The tufas of Mono Lake

Last weekend Stephanie and I ventured all the way through Yosemite to get to Mono Lake on the other side. We didn’t really have a reason to go, except that it was there. After stopping for lunch in the town of Lee Vining, we went to explore the Tufa rock formations in the south of the lake.

Tufa, a type of calcium carbonate, is formed when mineral-rich springs under the lake react with the alkaline lake water. The towers that are currently visible all used to be hidden under the surface of the water—where they form—until 1941, when fresh water sources that fed the lake were diverted to the city Los Angeles. This caused the lake level to drop 45 feet, from 6,417 feet above sea level to 6,372, thus exposing the tufas.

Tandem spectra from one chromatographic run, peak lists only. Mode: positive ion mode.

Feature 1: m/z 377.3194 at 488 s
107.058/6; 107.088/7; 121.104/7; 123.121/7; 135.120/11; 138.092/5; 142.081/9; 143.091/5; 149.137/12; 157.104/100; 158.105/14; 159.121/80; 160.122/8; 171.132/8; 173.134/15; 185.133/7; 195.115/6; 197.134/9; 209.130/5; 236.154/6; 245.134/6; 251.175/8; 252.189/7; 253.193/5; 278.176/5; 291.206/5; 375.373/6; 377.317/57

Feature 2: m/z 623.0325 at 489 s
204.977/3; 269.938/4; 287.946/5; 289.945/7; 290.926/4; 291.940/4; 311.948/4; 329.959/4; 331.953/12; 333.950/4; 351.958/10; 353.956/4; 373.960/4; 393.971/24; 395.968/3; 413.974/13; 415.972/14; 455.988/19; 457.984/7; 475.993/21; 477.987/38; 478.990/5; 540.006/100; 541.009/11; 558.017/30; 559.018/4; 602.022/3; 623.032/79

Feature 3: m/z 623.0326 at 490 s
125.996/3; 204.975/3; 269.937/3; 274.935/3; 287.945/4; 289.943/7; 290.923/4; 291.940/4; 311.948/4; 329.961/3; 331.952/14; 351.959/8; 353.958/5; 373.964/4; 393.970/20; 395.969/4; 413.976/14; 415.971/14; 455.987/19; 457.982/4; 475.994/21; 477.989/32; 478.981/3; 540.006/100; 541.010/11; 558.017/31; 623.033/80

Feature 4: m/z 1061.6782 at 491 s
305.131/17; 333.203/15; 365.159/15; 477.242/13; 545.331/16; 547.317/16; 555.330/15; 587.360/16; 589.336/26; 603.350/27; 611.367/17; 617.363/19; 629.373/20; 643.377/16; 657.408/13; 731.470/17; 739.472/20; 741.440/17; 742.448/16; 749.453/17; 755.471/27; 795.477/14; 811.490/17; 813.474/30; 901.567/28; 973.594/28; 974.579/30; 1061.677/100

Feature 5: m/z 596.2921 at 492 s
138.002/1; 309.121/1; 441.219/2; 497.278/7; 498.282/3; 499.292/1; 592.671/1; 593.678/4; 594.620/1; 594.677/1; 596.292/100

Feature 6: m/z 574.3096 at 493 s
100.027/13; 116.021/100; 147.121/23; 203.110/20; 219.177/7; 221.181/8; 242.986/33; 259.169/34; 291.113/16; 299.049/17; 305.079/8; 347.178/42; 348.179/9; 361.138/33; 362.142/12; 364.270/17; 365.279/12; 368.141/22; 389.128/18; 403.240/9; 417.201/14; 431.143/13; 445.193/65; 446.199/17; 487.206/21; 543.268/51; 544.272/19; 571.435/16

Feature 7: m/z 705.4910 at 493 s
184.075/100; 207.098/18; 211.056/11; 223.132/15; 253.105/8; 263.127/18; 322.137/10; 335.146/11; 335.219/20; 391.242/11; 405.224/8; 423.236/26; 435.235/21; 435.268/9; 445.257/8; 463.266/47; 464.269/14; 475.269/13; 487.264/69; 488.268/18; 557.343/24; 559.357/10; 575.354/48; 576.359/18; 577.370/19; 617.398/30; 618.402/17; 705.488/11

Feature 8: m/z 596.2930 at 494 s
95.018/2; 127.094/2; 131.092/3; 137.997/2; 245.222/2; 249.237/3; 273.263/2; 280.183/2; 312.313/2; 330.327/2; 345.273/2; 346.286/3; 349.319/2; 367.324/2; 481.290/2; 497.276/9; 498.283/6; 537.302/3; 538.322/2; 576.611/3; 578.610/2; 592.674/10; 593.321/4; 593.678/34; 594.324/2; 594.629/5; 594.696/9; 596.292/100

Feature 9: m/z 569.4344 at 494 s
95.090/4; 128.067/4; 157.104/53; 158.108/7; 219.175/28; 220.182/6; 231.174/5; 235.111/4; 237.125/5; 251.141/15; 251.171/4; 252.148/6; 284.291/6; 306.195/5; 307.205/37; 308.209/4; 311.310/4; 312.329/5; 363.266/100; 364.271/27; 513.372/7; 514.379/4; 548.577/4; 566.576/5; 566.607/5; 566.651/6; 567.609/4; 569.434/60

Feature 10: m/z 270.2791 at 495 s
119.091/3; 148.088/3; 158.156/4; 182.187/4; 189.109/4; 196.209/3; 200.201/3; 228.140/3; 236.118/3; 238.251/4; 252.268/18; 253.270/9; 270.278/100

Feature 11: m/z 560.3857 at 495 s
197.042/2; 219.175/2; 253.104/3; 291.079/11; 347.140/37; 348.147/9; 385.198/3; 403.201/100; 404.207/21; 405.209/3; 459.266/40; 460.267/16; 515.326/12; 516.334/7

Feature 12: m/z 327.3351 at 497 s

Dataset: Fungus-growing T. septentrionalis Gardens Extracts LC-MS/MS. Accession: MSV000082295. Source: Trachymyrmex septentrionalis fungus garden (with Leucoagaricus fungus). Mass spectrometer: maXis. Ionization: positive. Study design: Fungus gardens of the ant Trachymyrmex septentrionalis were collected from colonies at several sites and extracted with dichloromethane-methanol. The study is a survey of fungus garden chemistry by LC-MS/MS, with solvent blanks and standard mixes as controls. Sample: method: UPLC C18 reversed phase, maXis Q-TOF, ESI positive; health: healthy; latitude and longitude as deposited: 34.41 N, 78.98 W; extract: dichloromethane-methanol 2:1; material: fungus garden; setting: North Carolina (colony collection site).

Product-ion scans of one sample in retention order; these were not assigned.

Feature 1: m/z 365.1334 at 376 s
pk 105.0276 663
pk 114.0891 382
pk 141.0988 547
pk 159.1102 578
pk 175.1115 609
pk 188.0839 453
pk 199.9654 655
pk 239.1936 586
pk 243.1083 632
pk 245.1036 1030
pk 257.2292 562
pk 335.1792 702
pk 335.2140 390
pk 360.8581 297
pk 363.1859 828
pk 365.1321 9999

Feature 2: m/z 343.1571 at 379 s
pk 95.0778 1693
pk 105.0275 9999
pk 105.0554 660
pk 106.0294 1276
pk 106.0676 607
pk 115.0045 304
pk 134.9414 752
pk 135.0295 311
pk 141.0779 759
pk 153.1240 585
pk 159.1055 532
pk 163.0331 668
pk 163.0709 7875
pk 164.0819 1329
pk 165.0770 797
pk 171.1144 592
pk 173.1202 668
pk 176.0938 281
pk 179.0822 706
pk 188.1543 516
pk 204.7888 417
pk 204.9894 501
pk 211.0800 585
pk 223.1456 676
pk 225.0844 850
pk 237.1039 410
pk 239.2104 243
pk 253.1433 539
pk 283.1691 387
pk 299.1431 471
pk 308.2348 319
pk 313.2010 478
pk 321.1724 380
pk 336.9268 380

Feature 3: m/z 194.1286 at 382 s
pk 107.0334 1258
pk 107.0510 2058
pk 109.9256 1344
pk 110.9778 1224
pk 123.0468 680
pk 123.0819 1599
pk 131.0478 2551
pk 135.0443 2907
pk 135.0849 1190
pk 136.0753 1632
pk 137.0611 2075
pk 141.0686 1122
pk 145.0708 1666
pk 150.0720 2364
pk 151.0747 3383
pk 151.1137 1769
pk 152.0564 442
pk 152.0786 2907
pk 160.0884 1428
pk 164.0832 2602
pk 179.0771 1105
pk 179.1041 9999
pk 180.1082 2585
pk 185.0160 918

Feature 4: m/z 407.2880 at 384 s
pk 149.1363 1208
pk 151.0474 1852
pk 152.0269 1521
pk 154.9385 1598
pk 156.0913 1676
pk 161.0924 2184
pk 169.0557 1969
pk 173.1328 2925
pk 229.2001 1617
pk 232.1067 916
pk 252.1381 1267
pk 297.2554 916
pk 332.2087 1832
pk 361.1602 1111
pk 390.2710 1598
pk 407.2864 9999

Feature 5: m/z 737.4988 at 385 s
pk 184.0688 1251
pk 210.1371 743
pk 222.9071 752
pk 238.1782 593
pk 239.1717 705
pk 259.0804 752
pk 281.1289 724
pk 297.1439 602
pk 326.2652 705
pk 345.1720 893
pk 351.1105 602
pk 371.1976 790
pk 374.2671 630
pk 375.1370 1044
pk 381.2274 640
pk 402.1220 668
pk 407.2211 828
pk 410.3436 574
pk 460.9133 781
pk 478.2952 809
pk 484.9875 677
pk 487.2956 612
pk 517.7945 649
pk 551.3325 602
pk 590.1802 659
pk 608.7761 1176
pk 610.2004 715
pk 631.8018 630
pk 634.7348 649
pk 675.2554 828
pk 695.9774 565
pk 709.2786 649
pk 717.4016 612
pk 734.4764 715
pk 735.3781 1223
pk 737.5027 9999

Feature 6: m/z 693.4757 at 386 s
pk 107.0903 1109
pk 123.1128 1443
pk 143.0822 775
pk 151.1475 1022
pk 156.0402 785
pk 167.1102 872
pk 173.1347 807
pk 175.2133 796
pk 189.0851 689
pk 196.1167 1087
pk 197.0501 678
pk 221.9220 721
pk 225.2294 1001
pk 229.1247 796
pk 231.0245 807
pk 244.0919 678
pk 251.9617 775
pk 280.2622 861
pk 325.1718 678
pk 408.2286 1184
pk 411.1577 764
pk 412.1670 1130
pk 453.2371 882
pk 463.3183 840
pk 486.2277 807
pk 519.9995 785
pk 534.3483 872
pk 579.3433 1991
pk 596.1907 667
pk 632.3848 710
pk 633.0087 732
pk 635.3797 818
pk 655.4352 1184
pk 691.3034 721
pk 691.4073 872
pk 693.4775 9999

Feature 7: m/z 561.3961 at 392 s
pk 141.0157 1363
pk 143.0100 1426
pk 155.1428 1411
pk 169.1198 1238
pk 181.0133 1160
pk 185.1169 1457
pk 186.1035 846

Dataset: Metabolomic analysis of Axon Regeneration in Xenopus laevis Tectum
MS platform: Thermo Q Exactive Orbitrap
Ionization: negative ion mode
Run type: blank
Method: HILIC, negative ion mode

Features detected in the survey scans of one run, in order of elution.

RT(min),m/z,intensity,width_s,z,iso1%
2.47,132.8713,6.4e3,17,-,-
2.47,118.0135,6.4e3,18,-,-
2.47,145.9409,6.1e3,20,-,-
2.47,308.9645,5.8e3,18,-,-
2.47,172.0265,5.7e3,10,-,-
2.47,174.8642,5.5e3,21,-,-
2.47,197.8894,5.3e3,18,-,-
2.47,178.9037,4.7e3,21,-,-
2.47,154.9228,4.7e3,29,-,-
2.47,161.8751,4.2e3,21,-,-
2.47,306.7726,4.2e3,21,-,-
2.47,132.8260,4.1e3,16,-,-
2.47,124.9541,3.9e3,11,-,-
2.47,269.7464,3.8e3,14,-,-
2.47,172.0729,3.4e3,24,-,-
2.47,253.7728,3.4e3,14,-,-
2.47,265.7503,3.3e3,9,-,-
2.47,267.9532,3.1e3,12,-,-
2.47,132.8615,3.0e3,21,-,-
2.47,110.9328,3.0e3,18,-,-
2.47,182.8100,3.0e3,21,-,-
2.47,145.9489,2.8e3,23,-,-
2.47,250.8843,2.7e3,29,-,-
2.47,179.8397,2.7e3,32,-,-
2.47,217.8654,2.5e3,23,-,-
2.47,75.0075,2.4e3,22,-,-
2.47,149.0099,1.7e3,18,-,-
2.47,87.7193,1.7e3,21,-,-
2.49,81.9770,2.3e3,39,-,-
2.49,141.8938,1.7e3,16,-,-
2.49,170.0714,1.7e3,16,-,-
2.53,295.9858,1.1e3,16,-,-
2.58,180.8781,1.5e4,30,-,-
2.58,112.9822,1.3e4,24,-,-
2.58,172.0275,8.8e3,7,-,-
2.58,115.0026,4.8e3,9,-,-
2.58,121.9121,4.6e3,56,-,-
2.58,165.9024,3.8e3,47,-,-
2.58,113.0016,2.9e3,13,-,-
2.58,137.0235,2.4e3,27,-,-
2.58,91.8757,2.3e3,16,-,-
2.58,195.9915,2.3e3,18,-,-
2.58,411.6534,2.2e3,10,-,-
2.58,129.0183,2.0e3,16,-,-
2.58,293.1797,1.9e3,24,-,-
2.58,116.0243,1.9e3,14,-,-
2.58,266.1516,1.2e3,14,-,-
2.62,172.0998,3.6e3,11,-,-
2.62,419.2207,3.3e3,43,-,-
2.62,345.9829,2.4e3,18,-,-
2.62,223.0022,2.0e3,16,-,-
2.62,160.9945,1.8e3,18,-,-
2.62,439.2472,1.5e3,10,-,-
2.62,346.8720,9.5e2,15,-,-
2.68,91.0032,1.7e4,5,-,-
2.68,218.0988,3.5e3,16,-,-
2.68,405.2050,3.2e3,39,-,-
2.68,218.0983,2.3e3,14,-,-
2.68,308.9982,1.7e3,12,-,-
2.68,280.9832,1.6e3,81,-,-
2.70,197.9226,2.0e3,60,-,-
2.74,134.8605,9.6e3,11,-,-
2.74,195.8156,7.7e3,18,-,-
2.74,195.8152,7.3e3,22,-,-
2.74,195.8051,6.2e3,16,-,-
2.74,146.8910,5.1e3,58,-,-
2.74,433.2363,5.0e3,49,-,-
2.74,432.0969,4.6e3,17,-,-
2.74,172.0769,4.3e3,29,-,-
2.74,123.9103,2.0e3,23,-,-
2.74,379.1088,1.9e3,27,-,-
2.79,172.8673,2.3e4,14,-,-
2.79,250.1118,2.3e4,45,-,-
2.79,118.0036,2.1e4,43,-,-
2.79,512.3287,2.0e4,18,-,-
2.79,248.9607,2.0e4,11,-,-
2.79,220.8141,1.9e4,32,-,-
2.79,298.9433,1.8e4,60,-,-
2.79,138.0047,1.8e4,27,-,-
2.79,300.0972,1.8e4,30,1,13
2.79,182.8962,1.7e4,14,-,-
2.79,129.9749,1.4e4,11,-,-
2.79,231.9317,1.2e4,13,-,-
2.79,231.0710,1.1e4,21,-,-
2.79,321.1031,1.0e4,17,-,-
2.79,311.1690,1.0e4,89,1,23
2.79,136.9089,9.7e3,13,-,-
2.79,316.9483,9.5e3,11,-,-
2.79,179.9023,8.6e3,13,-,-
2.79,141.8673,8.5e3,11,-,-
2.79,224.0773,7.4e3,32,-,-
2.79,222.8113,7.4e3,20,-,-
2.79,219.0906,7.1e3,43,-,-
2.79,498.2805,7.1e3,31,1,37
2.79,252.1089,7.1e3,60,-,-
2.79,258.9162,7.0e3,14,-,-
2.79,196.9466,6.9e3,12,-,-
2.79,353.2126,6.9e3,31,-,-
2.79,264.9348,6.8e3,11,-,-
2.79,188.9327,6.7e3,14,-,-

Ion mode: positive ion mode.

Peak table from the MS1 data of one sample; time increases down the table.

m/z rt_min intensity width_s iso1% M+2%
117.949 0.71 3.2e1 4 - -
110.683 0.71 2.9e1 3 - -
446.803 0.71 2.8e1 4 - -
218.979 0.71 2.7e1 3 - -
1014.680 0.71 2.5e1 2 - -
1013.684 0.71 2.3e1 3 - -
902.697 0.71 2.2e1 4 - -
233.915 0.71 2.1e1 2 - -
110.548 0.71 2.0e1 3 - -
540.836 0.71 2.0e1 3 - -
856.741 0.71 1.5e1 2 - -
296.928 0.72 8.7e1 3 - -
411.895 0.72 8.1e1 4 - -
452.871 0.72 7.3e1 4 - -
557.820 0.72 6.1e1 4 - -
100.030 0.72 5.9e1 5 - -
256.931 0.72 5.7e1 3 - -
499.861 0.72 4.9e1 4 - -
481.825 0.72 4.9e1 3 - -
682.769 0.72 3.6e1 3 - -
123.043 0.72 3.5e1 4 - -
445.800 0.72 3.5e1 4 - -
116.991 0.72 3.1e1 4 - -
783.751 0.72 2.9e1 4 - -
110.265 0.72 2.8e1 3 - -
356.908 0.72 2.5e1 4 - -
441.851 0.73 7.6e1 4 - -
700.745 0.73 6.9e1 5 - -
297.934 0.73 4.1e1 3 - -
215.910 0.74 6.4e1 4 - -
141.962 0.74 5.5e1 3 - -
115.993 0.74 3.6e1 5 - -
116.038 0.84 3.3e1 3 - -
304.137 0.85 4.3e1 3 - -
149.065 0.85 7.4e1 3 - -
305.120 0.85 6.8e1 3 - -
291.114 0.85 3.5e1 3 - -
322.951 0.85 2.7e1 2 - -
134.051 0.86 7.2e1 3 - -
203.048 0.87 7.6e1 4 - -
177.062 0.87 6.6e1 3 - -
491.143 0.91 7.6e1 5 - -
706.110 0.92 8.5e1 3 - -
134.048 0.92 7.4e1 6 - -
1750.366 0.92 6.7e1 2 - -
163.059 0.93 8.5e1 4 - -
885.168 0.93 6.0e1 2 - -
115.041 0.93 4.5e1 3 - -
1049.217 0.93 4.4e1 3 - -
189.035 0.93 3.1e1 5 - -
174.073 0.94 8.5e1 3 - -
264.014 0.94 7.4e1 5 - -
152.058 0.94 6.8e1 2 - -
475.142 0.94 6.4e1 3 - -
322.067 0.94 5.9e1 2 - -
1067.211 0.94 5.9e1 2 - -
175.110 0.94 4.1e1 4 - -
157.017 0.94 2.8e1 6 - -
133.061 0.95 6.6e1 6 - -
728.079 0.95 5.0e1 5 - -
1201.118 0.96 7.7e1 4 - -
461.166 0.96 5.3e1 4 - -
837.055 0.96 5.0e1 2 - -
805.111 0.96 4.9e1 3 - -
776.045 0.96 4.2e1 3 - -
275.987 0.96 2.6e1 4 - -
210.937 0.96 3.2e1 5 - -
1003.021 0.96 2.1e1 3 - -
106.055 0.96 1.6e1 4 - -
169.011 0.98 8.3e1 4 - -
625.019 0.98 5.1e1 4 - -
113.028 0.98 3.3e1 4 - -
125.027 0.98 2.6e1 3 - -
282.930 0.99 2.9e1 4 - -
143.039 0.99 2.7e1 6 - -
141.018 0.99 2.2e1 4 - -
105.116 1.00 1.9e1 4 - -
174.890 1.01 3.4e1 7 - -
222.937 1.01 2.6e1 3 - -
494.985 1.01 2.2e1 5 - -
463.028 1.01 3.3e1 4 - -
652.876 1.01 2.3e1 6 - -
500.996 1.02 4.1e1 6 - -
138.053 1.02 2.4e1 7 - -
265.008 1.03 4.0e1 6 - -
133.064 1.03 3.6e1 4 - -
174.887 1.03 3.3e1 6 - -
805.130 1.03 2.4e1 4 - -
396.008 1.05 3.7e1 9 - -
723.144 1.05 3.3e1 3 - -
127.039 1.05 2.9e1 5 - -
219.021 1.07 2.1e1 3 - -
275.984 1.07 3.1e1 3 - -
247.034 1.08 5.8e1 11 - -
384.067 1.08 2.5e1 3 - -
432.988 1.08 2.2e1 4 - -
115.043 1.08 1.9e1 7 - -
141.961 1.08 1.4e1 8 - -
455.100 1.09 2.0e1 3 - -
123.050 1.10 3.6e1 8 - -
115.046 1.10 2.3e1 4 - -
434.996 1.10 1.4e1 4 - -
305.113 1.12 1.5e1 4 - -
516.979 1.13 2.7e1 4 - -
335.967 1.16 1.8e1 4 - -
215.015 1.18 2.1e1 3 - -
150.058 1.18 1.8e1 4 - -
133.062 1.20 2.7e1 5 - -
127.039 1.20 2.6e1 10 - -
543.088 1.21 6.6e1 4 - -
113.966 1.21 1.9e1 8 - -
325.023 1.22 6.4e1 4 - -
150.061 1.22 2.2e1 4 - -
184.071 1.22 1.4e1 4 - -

Unfortunately this also had a disastrous effect on the unique ecology of the lake. It increased the salinity of the already hypersaline water, threatening the lake’s 4-6 trillion brine shrimp, a vital source of food for migrating birds, it created land bridges to islands in the lake where birds used to nest, exposing them to predation, and it exacerbated alkali dust storms due to the exposed lake bed.

In 1994, after a 16 year legal battle, an agreement was reached to restore the lake to a goal of 6,392 feet above sea level. It’s currently somewhere around 6,382. It’s very likely that when it reaches 6,392 feet, the tufa towers we saw will once again be under water.

Mono Lake tufa rock formations
Tufas visible at the edge of Mono Lake

A tufa island in Mono Lake
An island made of tufas

The tufa island at sunset
We returned at sunset (I love the ripples in the enlarged version)

Tufa island in Mono Lake at dusk
The reflection makes it look like a Rorschach inkblot

Mono Lake tufas at dusk
Tufas at dusk

· Outdoors